Sen. Jon Corzine (D-N.J.) and Rep. Patrick J. Kennedy (D-R.I.) have introduced S.1224 and H.R.2403, the "Firearms Safety and Consumer Protection Act," legislation that is not intended to increase "safety" or protect consumers.1 Instead it proposes to "expand the powers of the Attorney General to regulate the manufacture, distribution, and sale of firearms and ammunition." Translation: To empower a president, through the Bureau of Alcohol, Tobacco, Firearms, and Explosives,2 to by-pass Congress and unilaterally prohibit the manufacture of firearms. The radical Violence Policy Center, which advocates banning handguns and supports the bill, has said, "we believe that ultimately handguns would be phased out through such an agency."3
There is nothing new in Corzine-Kennedy. Since most Americans oppose gun prohibition,4 prohibition advocates have been trying to by-pass Congress, state legislatures, and voters for years. They first believed they had a chance to have a federal agency banning guns when the Consumer Product Safety Commission was established in 1972. But in 1976, Congress voted 76-8 in the Senate, 313-86 in the House, that the CPSC "shall make no ruling or order that restricts the manufacture or sale of firearms, ammunition, including black powder or gun powder, for firearms."
Gun prohibitionists also try to circumvent the democratic and legislative processes with lawsuits premised on absurd legal theories, aimed at bankrupting gun manufacturers by holding them financially responsible for the acts of criminals. Such lawsuits have been thrown out of courts and prohibited by 33 states. The U.S. Senate is currently considering S.659, the Protection of Lawful Commerce in Arms Act, to end such lawsuits nationwide. The House has passed a similar bill. Call your Senators at 202-224-3121 in support of S. 659.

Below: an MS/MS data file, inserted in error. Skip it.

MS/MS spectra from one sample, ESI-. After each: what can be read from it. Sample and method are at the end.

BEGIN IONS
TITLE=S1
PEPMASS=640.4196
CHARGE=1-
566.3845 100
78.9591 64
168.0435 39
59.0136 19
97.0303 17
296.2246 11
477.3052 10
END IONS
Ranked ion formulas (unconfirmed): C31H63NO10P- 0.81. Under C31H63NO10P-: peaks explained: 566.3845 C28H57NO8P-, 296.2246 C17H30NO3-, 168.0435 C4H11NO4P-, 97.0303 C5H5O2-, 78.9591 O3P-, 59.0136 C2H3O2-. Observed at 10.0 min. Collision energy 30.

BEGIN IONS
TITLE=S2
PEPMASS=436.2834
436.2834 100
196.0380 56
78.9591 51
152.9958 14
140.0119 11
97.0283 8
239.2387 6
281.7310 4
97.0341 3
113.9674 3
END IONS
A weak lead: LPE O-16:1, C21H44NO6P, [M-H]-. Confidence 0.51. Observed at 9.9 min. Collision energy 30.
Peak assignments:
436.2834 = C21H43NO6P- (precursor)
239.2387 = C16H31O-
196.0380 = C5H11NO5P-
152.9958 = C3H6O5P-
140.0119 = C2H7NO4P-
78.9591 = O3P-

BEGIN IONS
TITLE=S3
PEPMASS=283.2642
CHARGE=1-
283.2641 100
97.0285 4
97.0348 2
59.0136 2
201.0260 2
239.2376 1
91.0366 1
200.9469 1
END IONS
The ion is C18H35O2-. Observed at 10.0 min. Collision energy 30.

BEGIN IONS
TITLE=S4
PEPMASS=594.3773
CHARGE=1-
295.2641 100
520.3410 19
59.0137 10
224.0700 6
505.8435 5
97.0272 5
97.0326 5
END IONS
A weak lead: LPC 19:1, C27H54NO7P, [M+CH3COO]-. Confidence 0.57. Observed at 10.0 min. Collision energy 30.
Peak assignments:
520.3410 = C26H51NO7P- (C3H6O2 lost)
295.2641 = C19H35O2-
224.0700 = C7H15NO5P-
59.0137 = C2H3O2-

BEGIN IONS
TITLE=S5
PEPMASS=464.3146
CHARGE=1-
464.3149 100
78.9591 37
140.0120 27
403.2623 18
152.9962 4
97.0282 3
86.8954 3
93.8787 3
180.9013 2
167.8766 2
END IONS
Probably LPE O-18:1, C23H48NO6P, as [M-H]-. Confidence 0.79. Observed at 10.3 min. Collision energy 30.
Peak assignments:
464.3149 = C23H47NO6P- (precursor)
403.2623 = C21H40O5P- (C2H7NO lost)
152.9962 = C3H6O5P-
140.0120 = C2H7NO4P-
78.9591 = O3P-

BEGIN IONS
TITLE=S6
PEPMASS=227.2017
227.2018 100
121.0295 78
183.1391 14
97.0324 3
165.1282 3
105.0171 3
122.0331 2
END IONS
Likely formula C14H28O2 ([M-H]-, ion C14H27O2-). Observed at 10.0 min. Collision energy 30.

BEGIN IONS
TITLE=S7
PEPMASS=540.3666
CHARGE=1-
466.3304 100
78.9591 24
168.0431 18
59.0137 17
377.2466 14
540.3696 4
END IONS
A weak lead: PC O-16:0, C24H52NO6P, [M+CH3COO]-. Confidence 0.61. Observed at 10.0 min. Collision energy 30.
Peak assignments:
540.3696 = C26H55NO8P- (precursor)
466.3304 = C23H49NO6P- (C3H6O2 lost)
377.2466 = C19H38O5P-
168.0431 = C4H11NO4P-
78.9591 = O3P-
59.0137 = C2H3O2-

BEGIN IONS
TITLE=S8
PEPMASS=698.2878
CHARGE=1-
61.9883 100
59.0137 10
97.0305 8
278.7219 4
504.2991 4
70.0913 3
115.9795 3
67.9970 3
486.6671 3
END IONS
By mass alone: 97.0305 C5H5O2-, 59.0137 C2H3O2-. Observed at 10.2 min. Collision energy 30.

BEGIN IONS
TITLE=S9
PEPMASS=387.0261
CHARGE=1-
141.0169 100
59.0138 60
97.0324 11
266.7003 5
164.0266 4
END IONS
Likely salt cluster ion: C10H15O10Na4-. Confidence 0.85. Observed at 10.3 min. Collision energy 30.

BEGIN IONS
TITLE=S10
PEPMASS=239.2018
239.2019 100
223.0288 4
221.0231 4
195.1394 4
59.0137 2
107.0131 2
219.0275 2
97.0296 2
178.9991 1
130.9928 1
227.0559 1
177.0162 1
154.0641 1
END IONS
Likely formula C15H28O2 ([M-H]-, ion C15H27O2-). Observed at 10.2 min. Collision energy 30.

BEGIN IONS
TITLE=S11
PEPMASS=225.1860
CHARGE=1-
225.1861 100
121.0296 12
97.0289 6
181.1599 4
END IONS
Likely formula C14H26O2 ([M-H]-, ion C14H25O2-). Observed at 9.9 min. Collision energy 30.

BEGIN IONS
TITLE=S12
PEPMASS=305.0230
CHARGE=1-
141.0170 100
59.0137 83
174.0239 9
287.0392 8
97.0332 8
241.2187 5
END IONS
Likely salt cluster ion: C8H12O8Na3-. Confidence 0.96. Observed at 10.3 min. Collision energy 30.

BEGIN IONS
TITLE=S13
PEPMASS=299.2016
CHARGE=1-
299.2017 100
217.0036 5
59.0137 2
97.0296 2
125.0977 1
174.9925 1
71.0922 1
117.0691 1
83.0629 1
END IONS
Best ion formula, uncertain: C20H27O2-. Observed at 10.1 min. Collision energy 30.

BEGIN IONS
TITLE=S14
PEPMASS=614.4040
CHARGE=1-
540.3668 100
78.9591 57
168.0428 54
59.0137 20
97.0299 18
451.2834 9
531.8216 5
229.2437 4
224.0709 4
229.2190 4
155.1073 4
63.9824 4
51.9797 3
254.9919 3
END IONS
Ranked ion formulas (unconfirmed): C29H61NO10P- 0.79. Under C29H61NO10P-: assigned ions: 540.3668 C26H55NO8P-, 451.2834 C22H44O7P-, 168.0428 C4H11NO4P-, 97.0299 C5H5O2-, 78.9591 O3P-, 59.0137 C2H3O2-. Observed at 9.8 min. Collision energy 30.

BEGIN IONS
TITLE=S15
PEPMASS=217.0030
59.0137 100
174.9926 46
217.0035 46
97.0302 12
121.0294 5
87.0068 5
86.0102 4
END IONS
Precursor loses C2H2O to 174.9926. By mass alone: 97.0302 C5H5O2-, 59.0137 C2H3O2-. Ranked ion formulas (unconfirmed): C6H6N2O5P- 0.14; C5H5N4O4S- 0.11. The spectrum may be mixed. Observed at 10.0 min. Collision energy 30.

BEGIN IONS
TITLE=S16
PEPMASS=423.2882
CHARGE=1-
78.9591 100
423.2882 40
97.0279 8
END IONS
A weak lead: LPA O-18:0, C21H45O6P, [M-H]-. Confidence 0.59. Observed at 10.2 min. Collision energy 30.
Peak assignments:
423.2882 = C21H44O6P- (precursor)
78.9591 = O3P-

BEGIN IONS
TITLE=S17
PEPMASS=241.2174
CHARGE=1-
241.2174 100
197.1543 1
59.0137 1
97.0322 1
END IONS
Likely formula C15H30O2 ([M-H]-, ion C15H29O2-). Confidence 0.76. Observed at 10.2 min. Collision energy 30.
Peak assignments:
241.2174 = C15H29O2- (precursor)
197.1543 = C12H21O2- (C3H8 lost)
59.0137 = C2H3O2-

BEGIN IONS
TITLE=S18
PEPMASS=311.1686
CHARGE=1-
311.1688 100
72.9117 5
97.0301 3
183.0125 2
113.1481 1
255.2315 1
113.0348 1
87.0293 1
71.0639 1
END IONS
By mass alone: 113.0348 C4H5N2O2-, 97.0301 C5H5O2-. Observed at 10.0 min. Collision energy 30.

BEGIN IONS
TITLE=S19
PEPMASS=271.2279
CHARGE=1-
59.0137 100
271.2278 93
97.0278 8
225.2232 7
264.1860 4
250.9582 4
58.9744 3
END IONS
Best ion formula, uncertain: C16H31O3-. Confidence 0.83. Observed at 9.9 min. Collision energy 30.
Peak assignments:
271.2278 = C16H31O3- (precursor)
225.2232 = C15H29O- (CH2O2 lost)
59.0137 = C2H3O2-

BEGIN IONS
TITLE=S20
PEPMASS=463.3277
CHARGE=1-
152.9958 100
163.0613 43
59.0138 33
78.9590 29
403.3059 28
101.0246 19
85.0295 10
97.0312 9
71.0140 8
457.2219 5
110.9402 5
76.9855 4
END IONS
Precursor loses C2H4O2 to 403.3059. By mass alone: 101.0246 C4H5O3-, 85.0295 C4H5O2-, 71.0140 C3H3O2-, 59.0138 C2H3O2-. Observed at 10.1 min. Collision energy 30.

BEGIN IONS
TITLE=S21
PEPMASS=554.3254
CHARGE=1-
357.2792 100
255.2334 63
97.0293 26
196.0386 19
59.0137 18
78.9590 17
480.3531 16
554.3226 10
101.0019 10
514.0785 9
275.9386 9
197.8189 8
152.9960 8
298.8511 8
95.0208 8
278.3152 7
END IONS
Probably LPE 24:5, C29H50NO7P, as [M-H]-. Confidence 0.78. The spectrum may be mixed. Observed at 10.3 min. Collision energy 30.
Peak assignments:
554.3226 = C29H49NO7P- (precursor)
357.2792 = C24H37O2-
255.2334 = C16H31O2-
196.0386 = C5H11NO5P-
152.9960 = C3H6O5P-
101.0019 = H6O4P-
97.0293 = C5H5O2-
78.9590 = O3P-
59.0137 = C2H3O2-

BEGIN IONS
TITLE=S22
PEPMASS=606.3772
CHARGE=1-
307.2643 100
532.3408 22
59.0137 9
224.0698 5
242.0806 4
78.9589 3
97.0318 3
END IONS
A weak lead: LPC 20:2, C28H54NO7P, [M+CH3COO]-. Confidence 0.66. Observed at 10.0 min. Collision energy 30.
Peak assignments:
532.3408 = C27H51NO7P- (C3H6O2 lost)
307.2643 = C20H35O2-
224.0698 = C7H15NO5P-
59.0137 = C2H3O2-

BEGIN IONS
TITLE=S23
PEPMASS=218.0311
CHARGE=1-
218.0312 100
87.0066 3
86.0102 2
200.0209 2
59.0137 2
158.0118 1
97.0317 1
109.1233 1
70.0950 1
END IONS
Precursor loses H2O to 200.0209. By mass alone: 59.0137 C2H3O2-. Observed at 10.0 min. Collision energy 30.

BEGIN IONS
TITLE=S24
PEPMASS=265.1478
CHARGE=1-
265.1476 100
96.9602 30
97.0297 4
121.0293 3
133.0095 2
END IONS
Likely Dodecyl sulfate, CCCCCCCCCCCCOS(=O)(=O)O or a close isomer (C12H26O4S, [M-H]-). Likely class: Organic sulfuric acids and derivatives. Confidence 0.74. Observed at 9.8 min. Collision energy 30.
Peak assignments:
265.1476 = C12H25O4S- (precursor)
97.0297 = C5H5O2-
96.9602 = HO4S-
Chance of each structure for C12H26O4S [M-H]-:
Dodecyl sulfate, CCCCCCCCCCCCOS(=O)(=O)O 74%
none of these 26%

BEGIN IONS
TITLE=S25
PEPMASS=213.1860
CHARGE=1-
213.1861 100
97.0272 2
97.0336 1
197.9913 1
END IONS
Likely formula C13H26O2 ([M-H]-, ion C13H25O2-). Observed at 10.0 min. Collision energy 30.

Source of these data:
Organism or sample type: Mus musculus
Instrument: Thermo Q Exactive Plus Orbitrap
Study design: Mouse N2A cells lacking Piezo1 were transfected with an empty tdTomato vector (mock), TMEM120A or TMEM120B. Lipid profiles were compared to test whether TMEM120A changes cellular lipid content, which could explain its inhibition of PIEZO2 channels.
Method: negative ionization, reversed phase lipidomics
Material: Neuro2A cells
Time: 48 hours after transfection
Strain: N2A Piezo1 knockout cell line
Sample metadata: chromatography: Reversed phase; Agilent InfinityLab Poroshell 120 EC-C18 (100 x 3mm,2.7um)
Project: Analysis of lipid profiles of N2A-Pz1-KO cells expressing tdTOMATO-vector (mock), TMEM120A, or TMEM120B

Contrary to "Gun Control" Lobby Lies,
Guns Are One of the Most Highly-Regulated Products
A Washington Times editorial noted on Aug. 6, that guns "are already subject to plenty of regulation. At present, the Bureau of Alcohol, Tobacco, Firearms and Explosives is responsible for enforcing page after page of regulations governing the manufacture and use of firearms." Indeed, 20,000 federal, state, and local laws govern the manufacture, shipping, sale, purchase, possession, and use of guns. For example, under federal law, to buy a gun from a dealer you must be an adult (at least age 21 for a handgun) and pass a criminal records check. Even though the criminal records check is a national check, you may buy a handgun in only your home state. Multiple purchases of handguns are reported to the BATFE, and state or local police. Generally, you may not buy guns directly via the mail, Internet, or phone. Manufacturers, importers, distributors, and retailers must keep records on every gun sold, and make them available to law enforcement officials during annual inspections and criminal investigations.
Additionally, guns are manufactured according to more than 700 pages of quality and safety standards, published by the Sporting Arms and Ammunition Manufacturers Institute (SAAMI), which are reviewed by the FBI, the U.S. Customs Service, and other public and private agencies.